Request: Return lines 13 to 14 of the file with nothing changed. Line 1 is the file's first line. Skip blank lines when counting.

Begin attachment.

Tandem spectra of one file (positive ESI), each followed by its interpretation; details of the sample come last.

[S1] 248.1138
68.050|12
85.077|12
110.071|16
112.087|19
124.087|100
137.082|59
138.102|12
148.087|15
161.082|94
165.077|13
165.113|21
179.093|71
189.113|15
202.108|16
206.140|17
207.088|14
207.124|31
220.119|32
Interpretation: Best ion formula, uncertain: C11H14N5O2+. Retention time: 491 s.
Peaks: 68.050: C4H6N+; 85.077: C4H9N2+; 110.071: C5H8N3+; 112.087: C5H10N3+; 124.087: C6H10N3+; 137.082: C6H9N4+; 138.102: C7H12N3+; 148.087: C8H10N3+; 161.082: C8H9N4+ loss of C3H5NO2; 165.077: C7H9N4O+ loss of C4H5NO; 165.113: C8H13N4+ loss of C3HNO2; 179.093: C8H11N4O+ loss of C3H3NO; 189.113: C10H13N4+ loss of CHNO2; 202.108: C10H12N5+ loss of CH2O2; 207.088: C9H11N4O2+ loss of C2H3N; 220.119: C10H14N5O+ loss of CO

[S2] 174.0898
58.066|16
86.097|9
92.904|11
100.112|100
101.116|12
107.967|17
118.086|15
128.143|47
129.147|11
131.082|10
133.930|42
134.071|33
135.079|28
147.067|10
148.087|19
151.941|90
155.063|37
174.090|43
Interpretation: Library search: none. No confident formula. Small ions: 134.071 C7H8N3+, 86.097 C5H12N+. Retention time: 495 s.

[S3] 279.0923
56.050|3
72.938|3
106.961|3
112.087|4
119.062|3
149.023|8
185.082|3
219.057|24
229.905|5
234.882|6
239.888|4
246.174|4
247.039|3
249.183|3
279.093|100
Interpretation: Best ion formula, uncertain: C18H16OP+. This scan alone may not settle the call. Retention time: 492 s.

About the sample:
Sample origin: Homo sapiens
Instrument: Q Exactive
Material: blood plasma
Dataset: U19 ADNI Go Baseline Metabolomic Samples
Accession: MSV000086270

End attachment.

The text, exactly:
165.113|21
179.093|71